OpenMedia calls for government to introduce improved privacy law reform on one year anniversary of failed bill
Canada is even further from increased privacy protections today than when C-11 was introduced a year ago.
NOVEMBER 17, 2021 — Today marks the one-year anniversary of Bill C-11, the federal government’s attempt at reforming private sector privacy legislation, currently covered by the Personal Information Protection and Electronic Documents Act (PIPEDA). Although initially branded as a groundbreaking step towards finally protecting individual privacy concerns in Canada, C-11 failed to address major areas of privacy concern and saw significant criticism from privacy advocates. The Bill never moved beyond first reading, and officially died when the federal election was called this past summer.
Bill C-11 had many shortcomings, including that the bill failed to classify privacy as a basic human right. Without this protection in place, the government is sending a clear message that business interests supersede individual rights. Bill C-11 was ripe with loopholes, yet the government refused to engage with stakeholders to introduce the necessary reforms, instead letting it die on the table.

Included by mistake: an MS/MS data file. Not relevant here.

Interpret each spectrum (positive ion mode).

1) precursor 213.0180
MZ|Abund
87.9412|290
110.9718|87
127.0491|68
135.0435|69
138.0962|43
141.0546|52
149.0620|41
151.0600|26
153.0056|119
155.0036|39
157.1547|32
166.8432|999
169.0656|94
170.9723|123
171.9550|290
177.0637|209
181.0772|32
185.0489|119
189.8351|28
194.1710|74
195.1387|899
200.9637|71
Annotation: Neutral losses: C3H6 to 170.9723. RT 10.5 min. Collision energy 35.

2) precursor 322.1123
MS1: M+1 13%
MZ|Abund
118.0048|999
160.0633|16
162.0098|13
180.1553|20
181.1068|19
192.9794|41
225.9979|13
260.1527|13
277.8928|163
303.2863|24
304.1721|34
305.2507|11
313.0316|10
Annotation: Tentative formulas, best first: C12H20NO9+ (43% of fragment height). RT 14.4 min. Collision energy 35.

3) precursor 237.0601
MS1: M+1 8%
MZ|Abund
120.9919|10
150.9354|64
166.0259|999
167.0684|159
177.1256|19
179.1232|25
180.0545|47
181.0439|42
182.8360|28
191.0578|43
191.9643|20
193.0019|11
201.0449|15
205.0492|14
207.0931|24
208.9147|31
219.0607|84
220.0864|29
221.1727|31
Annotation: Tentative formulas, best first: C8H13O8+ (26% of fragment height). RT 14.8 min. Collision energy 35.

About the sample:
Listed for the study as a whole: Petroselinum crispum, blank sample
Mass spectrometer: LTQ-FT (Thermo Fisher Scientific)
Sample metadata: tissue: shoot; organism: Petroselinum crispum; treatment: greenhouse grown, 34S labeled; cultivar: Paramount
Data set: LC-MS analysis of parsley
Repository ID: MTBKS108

OpenMedia is calling on Prime Minister Justin Trudeau and Innovation, Science, and Economic Development (ISED) Minister François-Philippe Champagne to address the deficiencies of the Bill and to reintroduce legislation that has adopted the widespread critiques. The Canadian public must finally be protected from corporate privacy violations and ubiquitous data collection. If the government is serious about reigning in big tech, privacy law reform should be the number one item on their agenda when the house resumes next week.
“The need for privacy law reform has never been more urgent,” said OpenMedia Privacy Campaigner Bryan Short. “It took years to get C-11 introduced. But instead of doing the work to fix it, the government just abandoned it. Our politicians have failed us – and it’s time for them to make things right. One year later, people in Canada are no closer to increased online protections from corporate interests. We can’t afford to wait. Minister Champagne must revisit federal privacy law reform and introduce enhanced powers for the Privacy Commissioner of Canada. The rules in place in Canada are inadequate to protect us, and we need the tools necessary to protect the privacy of Canadians.”
There have been no updates on Bill C-11 since November 2020. With Minister Champagne’s recent reappointment to the position, it’s up to him to determine if the government will finally tackle privacy and bring forward real policy change.
Over the course of the last year, more than 12,000 messages have been sent to federal MPs by members of the OpenMedia community, urging lawmakers to strengthen Bill C-11 by assigning human rather than commercial rights to personal information; and nearly 7,500 members of the OpenMedia community have signed a petition calling for greater enforcement powers for the Privacy Commissioner of Canada.